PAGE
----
Interview: Evie Yulin – Country Director, Merck Biopharma Indonesia

Evie Yulin, biopharma country director at Merck Indonesia, speaks towards the meaning of innovation in emerging countries and how the company engages in innovation beyond products.

Since 2012, Merck has been implementing “Fit for 2018” – a transformation program aiming to drive the growth of the company globally. How has this affected the Biopharma operations in Indonesia?

“The fit for 2018 goal entails a huge sense of collaboration in order to come up with the best possible structure for us in the country but also globally.”

In 2018 Merck will turn 350 years old, becoming the oldest pharmaceutical company in the world. To this purpose, we want to be fit in everything – in our productivity as well as in the services that we give to our target audience as well as our patients. People think that our motto ‘fit for 2018’ only stands for efficiency but, in fact, there are so many diverse activities with which we are currently busy to achieve our goal in 2018.

The fit for 2018 goal entails a huge sense of collaboration in order to come up with the best possible structure for us in the country but also globally. It is not just about efficiency but also about creating more effective communication between countries, strengthening the collaboration with our business partners and increasing internal capabilities giving innovative high quality solutions to our target audience etc.. There are many ongoing initiatives for ‘Fit for 2018’, one of them being As One for patients, an umbrella in delivering the best service to the patients. What we are doing is increasing our internal capability, the sense of belonging to our products, our understanding of our products and, last but not least, we want all our employees to be proud to work at Merck. We are not just selling our products; we are giving high quality solutions to our patients.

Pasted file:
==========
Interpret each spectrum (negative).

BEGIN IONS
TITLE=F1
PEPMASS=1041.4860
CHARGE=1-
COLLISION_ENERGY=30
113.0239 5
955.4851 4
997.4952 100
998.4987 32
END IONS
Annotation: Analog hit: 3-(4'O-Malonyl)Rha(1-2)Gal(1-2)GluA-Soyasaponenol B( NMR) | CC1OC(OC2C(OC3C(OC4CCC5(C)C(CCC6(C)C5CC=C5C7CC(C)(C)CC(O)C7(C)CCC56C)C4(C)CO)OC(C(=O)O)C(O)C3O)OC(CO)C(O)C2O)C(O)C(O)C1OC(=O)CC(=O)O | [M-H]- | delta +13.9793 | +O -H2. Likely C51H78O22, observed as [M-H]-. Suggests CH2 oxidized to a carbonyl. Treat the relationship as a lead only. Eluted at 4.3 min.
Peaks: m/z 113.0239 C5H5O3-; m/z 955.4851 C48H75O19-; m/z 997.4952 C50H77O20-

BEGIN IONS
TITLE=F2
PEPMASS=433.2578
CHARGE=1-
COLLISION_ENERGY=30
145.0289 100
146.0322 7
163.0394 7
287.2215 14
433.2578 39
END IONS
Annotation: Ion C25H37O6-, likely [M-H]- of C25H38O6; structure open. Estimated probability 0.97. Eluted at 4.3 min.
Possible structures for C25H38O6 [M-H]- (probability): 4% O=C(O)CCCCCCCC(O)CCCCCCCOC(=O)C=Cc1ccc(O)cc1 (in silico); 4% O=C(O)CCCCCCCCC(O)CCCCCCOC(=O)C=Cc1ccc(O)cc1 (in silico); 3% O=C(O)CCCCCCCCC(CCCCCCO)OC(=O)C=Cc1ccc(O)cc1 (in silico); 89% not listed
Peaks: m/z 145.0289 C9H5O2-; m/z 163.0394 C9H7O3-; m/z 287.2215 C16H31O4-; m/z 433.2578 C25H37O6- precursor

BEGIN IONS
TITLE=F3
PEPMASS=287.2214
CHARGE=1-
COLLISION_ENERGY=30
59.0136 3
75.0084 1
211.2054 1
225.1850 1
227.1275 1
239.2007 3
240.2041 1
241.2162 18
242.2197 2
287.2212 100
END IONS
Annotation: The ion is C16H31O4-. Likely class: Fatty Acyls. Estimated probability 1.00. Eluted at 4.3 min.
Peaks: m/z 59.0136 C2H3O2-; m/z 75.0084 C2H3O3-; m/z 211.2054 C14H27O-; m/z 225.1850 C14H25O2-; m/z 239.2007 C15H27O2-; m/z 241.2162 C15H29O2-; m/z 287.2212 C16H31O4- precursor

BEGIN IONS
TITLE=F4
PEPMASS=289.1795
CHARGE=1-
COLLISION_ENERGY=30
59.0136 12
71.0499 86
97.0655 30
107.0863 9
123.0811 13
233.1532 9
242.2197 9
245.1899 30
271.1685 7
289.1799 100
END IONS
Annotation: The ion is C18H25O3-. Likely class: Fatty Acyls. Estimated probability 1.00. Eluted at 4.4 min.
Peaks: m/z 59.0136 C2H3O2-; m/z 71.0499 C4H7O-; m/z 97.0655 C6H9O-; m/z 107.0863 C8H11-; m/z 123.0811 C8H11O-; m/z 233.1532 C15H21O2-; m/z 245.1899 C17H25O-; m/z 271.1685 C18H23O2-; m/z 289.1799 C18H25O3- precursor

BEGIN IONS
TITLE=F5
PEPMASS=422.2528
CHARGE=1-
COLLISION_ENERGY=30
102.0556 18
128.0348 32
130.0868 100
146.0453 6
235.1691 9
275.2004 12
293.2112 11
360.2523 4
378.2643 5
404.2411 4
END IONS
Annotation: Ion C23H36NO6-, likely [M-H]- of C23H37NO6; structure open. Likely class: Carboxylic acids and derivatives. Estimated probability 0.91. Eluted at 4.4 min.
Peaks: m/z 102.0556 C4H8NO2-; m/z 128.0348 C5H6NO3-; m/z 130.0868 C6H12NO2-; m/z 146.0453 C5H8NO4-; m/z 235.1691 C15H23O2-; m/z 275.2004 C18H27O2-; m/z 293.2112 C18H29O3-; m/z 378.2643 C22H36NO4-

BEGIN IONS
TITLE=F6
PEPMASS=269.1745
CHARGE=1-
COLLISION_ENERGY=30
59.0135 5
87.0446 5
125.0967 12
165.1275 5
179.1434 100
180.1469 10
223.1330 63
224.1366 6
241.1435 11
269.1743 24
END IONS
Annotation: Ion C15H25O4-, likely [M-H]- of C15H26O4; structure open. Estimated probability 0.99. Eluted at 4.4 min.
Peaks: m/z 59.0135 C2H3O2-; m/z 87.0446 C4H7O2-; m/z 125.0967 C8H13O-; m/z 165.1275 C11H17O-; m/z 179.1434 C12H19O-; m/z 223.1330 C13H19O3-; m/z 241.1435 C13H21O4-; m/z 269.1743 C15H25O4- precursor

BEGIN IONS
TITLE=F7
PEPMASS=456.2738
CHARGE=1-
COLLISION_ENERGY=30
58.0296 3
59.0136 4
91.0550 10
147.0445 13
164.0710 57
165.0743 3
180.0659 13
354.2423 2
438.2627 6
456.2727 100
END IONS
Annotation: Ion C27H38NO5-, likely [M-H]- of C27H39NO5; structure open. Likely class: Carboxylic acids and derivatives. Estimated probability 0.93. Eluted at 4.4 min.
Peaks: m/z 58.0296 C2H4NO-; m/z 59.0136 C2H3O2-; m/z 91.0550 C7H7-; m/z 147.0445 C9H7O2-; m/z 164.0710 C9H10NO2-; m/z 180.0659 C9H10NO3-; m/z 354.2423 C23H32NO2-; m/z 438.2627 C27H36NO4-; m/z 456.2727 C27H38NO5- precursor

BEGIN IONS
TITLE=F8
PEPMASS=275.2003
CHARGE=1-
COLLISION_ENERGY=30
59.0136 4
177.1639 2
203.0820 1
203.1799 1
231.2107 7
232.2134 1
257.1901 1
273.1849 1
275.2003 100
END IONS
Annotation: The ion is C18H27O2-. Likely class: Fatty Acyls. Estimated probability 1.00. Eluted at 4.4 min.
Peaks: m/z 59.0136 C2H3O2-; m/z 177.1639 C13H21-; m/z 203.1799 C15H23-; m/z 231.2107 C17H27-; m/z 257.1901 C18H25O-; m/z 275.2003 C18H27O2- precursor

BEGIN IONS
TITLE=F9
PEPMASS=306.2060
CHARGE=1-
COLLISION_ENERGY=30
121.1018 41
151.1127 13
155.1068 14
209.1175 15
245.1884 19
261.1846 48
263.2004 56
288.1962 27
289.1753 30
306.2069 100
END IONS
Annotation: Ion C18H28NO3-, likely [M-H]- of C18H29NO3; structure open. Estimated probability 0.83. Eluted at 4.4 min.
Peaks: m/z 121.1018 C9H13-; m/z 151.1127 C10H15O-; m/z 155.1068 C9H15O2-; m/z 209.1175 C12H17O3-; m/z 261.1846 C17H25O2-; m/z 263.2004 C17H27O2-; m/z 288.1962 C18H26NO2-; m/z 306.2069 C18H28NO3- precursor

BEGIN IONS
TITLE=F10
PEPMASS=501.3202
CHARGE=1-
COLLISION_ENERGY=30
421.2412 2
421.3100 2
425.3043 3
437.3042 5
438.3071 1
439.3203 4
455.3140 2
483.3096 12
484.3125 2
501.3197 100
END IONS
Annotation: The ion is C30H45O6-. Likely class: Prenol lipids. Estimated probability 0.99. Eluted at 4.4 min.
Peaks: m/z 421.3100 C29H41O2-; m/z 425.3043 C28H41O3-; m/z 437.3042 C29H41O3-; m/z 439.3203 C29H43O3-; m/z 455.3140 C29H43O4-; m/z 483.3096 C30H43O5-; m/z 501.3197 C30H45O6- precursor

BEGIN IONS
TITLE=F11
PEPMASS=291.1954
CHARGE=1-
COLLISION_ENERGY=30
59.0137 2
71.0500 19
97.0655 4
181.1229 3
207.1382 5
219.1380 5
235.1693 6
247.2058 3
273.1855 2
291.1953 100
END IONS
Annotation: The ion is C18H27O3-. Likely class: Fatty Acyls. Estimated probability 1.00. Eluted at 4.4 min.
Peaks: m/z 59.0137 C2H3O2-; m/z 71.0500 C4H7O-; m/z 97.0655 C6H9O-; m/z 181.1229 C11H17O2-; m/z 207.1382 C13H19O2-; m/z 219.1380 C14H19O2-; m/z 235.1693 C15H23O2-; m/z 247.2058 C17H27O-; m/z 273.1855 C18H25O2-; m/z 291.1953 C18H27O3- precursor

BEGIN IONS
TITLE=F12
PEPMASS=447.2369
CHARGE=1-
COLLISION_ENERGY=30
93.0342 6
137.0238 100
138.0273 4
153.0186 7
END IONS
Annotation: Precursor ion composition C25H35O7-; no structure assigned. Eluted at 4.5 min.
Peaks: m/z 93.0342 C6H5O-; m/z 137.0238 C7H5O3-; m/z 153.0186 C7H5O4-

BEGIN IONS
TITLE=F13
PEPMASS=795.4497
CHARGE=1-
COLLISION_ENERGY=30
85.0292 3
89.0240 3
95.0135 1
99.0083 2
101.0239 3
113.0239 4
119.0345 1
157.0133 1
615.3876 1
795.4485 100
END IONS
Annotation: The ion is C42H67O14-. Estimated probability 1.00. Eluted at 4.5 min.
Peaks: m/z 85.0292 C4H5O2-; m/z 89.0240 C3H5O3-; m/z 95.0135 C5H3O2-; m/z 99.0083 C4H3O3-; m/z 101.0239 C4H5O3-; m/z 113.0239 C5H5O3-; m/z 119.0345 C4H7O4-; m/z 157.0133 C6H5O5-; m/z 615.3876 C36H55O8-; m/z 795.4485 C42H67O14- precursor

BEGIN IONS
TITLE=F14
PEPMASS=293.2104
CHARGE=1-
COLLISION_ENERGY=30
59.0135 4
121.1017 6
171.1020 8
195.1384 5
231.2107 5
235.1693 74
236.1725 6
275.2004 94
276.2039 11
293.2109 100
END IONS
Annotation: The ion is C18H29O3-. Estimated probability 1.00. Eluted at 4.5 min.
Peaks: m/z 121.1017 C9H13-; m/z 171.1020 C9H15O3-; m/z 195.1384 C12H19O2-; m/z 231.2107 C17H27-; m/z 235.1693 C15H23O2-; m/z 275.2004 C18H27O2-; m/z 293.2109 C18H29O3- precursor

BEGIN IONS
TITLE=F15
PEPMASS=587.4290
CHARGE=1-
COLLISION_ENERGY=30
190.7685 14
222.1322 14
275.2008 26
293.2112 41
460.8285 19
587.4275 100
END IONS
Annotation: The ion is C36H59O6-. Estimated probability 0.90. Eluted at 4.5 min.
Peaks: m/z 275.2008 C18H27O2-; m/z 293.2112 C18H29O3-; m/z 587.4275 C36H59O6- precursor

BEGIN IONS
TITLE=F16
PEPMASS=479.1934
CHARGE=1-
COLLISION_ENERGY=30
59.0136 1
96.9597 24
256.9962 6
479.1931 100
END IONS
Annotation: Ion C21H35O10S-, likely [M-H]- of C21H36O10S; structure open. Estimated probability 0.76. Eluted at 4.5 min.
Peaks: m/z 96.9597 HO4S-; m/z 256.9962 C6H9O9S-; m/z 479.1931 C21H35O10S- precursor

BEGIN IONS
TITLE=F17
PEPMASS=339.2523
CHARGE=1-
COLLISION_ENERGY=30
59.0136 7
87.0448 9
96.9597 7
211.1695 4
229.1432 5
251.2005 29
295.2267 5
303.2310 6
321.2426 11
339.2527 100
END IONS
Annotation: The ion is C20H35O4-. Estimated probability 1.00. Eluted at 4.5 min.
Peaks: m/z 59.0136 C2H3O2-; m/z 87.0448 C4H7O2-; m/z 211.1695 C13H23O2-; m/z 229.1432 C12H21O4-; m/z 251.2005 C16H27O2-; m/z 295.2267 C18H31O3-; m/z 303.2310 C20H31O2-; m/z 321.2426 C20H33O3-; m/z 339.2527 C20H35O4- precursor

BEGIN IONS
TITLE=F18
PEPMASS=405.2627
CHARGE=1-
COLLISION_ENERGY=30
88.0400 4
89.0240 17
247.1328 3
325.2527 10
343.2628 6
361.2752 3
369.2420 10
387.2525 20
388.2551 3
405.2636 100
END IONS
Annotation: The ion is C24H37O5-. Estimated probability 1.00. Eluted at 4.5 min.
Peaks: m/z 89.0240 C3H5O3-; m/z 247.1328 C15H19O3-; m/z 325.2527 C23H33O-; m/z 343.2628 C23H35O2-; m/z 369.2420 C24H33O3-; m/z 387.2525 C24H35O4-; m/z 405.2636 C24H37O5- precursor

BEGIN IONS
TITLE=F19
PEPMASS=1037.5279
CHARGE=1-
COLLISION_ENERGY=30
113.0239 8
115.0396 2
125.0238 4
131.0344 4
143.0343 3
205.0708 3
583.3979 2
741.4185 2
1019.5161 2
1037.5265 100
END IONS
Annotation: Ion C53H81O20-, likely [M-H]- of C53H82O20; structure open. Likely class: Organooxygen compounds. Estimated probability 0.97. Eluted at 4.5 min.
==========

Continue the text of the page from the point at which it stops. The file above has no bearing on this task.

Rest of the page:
We are also big on what we call life cycle initiatives. In some countries, e.g. Indonesia, mature brands contribute significantly to our revenues. On the other hand, we also have specialty care products, i.e. fertililty and oncology products. Globally, we are focusing on specialty care products whereas locally, we do a mix of everything as well as some business developments for the life cycle initiatives. This is our journey to the ‘Fit for 2018’.

Given that we’re halfway through 2017 already – how fit for 2018 are you?

2018 is not a deadline – but rather a journey. If you ask me at what stage we currently are, then it is safe to say that we are in line with the timeline and the expectations that we set ourselves. But remember, we also always be ready to change as well, as the market is very dynamic.

Around one year ago, Merck rebranded itself in order to enhance its positioning as a truly innovative player. What does innovation mean in an emerging market like Indonesia?

Historically speaking, Merck was a family owned business. Out of a sudden there have been new strong leaders coming to the company. By recruiting someone like me, the company had in mind something totally different to what Merck was used to before. Further, we are focusing on operational excellence, trying to achieve digitalisation by giving more access to information to our customer as well as better services to the patients. At Merck, it is not all about selling the products but also about selling technology. The rebranding really helped us strengthen our plans and have more innovative marketing activities.

What is the brand perception of Merck among local healthcare practitioners and KOLs?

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We have been perceived as an old company. With new branding, whenever doctors see promo materials/kit, now they think we are modern, bold and futuristic pharmaceutical company. Doctors like our sense of modernity and digitalization but they also care a lot about us being in line with what we do for them. Having a new logo or a new branding is fine, but we also have to show that whatever we do in the healthcare sector is different from before.

Indonesia is going through interesting times – whereas it has been previously dismissed by international investors as Asia’s “great underachiever” – the country seems to be slowly waking up. Examples include the universal healthcare coverage or President Jokowi’s promise to trip the country’s negative investment list. How do you see the country evolving, particularly in healthcare? What do you believe should be the healthcare priorities of the country?